Overview#MapReduce is a programming model and an associated implementation for processing and generating big data sets with a parallel, distributed algorithm on a Computing Cluster.
MapReduce is a special form of a Directed Acyclic Graph (DAG) which is applicable in a wide range of use cases. It is organized as a Map() function which transform a piece of data into some number of key/value pairs. Each of these elements will then be sorted by their key and reach to the same node, where a Reduce() function is use to merge the values (of the same key) into a single result.
The "MapReduce System" orchestrates the processing by marshalling the distributed servers, running the various tasks in parallel, managing all communications and data transfers between the various parts of the system, and providing for redundancy and fault tolerance.
The model is a specialization of the split-apply-combine strategy for data analysis. MapReduce is inspired by the Map() and Reduce() functions commonly used in Functional Programming, although their purpose in the MapReduce framework is not the same as in their original forms.
The key contributions of the MapReduce framework are not the actual map and reduce functions (which, for example, resemble the 1995 Message Passing Interface standard's reduce and scatter operations), but the scalability and fault-tolerance achieved for a variety of applications by optimizing the execution engine. As such, a single-threaded implementation of MapReduce will usually not be faster than a traditional (non-MapReduce) implementation; any gains are usually only seen with multi-threaded implementations. The use of this model is beneficial only when the optimized distributed shuffle operation (which reduces network communication cost) and fault tolerance features of the MapReduce framework come into play. Optimizing the communication cost is essential to a good MapReduce algorithm.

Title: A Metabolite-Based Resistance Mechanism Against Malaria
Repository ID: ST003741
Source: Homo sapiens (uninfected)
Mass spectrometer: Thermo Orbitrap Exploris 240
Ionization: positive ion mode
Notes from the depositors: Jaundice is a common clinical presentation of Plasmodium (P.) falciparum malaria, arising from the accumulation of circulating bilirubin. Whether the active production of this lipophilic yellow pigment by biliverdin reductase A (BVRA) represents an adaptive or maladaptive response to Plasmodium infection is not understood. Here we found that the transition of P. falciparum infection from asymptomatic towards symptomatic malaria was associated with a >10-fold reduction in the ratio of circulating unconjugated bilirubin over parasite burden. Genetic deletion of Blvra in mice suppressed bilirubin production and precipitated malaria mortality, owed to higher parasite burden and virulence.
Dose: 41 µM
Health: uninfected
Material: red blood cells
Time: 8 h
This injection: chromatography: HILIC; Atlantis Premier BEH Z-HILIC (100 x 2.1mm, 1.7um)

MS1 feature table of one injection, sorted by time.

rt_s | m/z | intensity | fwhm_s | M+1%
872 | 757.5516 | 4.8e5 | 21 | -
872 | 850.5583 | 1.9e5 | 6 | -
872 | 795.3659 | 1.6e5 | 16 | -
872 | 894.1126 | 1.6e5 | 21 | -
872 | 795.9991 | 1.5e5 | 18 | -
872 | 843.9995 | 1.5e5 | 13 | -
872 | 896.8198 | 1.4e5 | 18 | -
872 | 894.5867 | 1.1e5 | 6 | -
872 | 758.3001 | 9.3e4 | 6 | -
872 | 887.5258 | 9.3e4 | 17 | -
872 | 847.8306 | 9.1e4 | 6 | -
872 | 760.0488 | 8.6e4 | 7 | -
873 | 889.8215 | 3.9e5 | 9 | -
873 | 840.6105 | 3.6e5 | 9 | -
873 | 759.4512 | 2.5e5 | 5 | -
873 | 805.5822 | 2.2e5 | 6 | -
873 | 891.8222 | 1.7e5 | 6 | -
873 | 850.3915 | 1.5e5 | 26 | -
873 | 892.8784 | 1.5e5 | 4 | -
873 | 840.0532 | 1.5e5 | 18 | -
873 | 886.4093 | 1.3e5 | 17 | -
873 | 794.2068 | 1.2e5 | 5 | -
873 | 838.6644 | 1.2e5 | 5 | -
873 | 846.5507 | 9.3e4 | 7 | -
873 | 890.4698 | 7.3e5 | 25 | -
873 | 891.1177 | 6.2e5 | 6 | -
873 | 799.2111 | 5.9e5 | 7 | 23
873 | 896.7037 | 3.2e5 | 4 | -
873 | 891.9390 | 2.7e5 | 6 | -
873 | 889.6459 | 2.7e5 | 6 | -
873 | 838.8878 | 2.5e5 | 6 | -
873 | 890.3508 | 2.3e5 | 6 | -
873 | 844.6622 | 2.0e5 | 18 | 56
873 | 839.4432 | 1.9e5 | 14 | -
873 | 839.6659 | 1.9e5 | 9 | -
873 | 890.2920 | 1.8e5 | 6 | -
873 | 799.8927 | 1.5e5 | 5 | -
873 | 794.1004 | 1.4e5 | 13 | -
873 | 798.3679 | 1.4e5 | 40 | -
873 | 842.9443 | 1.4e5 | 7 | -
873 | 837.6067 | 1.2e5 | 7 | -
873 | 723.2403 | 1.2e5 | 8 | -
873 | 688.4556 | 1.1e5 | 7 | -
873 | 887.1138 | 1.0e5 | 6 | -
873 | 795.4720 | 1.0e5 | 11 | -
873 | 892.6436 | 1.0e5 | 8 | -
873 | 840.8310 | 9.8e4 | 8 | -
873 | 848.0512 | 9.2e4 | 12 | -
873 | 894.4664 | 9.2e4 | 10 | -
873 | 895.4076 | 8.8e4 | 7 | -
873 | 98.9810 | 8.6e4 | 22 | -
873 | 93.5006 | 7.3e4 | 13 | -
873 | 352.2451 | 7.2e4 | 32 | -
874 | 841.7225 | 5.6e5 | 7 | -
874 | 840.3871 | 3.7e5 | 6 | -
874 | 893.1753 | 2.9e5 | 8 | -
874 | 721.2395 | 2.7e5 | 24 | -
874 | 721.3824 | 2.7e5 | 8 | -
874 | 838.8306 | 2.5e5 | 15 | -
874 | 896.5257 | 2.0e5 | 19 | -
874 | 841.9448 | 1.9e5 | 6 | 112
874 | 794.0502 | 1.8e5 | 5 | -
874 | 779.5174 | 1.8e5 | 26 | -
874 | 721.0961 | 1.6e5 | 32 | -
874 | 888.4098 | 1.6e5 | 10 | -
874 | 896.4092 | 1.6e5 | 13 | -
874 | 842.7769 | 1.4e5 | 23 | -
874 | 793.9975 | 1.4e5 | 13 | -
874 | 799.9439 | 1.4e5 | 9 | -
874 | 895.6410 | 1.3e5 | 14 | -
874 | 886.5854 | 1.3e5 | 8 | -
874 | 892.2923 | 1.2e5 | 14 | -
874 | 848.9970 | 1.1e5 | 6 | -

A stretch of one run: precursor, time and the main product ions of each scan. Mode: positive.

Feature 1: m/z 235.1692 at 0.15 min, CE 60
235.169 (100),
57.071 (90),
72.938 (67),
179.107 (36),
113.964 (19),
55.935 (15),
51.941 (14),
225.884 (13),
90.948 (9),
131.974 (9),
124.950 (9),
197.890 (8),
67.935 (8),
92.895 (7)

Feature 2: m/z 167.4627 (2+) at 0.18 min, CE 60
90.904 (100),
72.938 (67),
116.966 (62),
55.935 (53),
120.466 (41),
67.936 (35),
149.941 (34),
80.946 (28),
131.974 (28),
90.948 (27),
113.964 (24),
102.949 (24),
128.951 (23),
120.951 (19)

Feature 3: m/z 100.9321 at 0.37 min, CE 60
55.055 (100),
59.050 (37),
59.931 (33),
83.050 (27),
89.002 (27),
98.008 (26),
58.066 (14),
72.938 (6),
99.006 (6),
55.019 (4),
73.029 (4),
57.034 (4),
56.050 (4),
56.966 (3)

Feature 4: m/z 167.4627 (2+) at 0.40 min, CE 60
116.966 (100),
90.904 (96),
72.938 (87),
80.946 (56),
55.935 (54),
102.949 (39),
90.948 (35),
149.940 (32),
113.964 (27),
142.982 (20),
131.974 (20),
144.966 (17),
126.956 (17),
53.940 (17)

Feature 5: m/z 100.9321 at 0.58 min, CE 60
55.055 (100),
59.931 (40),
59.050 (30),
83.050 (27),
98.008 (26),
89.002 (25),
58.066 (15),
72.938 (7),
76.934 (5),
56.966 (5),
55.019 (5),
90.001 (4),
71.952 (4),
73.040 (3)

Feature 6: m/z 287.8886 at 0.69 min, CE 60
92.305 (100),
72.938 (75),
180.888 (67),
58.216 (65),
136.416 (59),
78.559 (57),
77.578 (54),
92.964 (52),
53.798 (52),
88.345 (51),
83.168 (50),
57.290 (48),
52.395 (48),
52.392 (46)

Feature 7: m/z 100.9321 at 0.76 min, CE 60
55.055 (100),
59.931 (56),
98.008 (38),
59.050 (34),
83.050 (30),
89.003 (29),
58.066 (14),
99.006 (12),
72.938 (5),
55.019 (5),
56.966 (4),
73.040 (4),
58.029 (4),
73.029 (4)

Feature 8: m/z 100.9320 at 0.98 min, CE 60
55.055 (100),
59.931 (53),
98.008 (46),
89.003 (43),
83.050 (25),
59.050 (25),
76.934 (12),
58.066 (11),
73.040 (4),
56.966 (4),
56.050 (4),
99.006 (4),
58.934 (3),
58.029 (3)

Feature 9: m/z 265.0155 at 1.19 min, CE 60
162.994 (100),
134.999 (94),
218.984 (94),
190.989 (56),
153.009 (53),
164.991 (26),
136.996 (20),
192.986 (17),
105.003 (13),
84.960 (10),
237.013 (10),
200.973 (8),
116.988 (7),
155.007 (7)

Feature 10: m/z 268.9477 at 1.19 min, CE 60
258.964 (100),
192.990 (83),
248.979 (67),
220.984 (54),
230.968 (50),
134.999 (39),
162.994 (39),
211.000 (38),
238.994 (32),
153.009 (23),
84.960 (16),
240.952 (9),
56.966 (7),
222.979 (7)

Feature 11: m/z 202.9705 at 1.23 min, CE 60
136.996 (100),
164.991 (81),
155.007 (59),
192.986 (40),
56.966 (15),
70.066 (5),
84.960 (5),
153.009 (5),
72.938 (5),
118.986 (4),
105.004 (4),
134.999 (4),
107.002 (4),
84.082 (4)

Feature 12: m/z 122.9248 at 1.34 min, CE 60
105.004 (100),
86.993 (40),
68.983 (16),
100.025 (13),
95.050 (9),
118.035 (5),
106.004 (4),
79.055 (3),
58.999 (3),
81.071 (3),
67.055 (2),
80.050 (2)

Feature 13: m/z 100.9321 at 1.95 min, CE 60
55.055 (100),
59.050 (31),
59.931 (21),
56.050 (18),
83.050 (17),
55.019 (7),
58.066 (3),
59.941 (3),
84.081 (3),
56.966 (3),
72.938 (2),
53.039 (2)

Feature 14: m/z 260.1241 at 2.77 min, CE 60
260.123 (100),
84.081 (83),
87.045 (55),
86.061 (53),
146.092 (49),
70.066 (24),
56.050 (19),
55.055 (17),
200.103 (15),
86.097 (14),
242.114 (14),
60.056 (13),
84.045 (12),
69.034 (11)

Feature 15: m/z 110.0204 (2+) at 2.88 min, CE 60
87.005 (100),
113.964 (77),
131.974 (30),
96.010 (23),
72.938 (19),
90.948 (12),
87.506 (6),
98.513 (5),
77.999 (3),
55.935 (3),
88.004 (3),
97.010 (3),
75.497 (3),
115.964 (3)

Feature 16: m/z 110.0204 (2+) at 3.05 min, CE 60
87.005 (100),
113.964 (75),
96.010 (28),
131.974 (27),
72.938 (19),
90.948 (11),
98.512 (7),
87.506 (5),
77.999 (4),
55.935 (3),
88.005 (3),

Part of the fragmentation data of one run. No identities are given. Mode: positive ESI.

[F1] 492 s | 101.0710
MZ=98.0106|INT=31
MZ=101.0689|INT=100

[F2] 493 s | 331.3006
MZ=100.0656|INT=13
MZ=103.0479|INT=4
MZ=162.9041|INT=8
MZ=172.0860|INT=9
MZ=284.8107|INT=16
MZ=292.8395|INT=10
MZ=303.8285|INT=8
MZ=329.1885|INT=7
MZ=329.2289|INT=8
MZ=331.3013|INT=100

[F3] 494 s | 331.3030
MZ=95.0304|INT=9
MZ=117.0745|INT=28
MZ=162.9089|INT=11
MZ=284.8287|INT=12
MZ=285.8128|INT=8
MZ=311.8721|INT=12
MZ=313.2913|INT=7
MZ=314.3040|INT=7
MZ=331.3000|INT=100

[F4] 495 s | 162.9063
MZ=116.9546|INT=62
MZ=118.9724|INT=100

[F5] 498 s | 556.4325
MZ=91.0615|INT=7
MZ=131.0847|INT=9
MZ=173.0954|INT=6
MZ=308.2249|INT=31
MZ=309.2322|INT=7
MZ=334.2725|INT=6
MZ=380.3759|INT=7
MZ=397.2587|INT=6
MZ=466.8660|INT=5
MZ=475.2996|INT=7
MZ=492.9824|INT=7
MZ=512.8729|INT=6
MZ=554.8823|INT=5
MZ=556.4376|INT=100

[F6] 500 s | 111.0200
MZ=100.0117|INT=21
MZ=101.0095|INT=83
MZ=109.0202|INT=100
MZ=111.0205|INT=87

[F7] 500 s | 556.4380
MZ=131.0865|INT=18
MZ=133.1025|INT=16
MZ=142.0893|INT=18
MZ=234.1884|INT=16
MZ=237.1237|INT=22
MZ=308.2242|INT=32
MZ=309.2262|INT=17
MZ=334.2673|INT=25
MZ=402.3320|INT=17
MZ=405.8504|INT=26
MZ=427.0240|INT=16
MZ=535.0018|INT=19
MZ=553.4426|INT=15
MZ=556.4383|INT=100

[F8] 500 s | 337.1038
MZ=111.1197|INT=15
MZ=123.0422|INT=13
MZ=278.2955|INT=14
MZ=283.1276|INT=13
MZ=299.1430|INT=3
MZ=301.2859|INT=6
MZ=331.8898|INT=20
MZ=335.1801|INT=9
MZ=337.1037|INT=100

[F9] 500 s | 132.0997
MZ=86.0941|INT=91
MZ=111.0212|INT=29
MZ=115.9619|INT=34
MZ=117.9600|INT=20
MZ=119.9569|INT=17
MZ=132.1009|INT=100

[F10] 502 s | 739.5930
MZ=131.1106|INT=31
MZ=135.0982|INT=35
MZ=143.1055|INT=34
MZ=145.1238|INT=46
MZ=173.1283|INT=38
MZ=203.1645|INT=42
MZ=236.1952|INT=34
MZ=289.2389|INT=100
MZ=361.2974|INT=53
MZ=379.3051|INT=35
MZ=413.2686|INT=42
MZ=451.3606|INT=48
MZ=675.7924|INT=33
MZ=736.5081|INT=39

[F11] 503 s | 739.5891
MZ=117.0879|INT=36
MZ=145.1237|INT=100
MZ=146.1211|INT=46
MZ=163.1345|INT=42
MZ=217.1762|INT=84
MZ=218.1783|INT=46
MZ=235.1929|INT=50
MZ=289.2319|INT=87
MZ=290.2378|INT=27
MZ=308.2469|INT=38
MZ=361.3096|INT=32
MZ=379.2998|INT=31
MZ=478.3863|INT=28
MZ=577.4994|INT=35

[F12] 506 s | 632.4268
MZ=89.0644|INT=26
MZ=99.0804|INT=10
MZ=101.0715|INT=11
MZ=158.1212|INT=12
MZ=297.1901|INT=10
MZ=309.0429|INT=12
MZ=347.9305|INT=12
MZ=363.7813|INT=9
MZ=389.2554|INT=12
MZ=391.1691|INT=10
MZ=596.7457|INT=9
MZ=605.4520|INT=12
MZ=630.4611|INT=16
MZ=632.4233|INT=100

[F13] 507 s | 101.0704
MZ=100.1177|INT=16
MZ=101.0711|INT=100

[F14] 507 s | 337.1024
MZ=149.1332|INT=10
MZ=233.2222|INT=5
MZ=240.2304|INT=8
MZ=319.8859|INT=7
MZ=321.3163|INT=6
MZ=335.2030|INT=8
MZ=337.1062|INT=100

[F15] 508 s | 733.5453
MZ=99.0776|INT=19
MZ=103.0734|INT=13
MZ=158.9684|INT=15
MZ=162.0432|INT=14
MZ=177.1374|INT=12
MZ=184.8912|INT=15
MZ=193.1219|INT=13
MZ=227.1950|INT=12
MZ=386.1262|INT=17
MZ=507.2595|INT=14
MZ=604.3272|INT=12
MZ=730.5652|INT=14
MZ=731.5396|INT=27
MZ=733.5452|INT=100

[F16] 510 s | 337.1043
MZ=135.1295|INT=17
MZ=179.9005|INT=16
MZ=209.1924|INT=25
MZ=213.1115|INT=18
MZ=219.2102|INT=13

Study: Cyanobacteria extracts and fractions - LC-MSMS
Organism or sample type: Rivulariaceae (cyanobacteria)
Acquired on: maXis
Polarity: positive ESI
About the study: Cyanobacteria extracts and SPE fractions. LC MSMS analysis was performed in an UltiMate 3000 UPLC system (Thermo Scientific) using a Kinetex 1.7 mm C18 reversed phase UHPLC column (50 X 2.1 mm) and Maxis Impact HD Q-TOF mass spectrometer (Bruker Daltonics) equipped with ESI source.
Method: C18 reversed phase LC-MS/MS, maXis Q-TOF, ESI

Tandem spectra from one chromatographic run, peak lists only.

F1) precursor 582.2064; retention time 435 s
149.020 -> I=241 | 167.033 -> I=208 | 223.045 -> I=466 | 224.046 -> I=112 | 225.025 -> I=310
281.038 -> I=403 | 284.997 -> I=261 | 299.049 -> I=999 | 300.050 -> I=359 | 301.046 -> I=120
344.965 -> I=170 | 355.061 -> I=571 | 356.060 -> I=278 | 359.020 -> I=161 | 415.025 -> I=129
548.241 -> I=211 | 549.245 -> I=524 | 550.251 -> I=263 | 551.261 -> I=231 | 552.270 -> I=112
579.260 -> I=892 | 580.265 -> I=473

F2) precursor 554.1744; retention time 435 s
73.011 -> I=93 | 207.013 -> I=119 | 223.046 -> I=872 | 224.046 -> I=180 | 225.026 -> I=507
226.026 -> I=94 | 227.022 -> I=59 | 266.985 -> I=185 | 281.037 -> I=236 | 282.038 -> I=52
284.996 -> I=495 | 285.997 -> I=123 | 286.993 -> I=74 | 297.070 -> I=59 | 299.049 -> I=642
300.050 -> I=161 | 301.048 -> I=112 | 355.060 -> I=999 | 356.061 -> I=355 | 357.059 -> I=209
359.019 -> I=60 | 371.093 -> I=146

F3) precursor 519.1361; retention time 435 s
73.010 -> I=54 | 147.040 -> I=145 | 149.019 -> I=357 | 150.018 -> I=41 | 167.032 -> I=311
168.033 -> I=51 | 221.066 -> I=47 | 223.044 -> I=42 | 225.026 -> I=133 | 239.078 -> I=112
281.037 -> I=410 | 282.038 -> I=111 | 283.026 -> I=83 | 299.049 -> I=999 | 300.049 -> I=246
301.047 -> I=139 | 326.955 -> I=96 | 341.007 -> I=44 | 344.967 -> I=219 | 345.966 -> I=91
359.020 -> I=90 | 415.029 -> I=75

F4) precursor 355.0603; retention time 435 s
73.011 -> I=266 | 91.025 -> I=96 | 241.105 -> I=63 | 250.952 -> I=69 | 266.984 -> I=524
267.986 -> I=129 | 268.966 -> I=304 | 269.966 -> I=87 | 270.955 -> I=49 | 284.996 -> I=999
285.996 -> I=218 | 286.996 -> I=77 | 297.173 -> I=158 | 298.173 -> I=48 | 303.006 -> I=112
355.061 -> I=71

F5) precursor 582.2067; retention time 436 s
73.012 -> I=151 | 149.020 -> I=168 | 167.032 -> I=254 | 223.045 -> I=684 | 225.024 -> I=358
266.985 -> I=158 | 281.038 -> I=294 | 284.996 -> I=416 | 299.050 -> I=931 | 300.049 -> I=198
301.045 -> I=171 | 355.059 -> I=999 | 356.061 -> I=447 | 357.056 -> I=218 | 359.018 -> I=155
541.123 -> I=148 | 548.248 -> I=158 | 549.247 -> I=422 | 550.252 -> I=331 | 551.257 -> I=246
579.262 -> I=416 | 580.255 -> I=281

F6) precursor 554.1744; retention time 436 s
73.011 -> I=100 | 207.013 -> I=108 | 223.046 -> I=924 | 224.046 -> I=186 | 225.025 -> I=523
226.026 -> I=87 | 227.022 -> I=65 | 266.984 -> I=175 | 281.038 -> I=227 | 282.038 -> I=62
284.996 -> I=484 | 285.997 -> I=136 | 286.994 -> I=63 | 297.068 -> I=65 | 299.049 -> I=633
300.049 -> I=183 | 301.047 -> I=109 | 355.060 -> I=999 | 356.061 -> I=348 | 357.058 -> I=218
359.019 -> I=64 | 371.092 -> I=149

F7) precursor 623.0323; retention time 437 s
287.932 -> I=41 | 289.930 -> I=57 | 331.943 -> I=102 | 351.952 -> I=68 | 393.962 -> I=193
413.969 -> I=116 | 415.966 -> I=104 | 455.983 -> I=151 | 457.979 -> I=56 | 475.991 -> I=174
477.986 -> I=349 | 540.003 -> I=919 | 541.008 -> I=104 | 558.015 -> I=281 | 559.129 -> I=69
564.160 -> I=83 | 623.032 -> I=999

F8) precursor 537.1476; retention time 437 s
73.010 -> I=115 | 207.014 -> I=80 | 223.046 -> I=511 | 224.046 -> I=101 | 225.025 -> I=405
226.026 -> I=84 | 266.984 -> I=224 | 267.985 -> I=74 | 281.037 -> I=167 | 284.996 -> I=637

MapReduce libraries have been written in many programming languages, with different levels of optimization. A popular open-source implementation that has support for distributed shuffles is part of Apache Hadoop. The name MapReduce originally referred to the proprietary Google technology, but has since been genericized. By 2014, Google was no longer using MapReduce as their primary Big Data processing model, and development on Apache Mahout had moved on to more capable and less disk-oriented mechanisms that incorporated full map and reduce capabilities.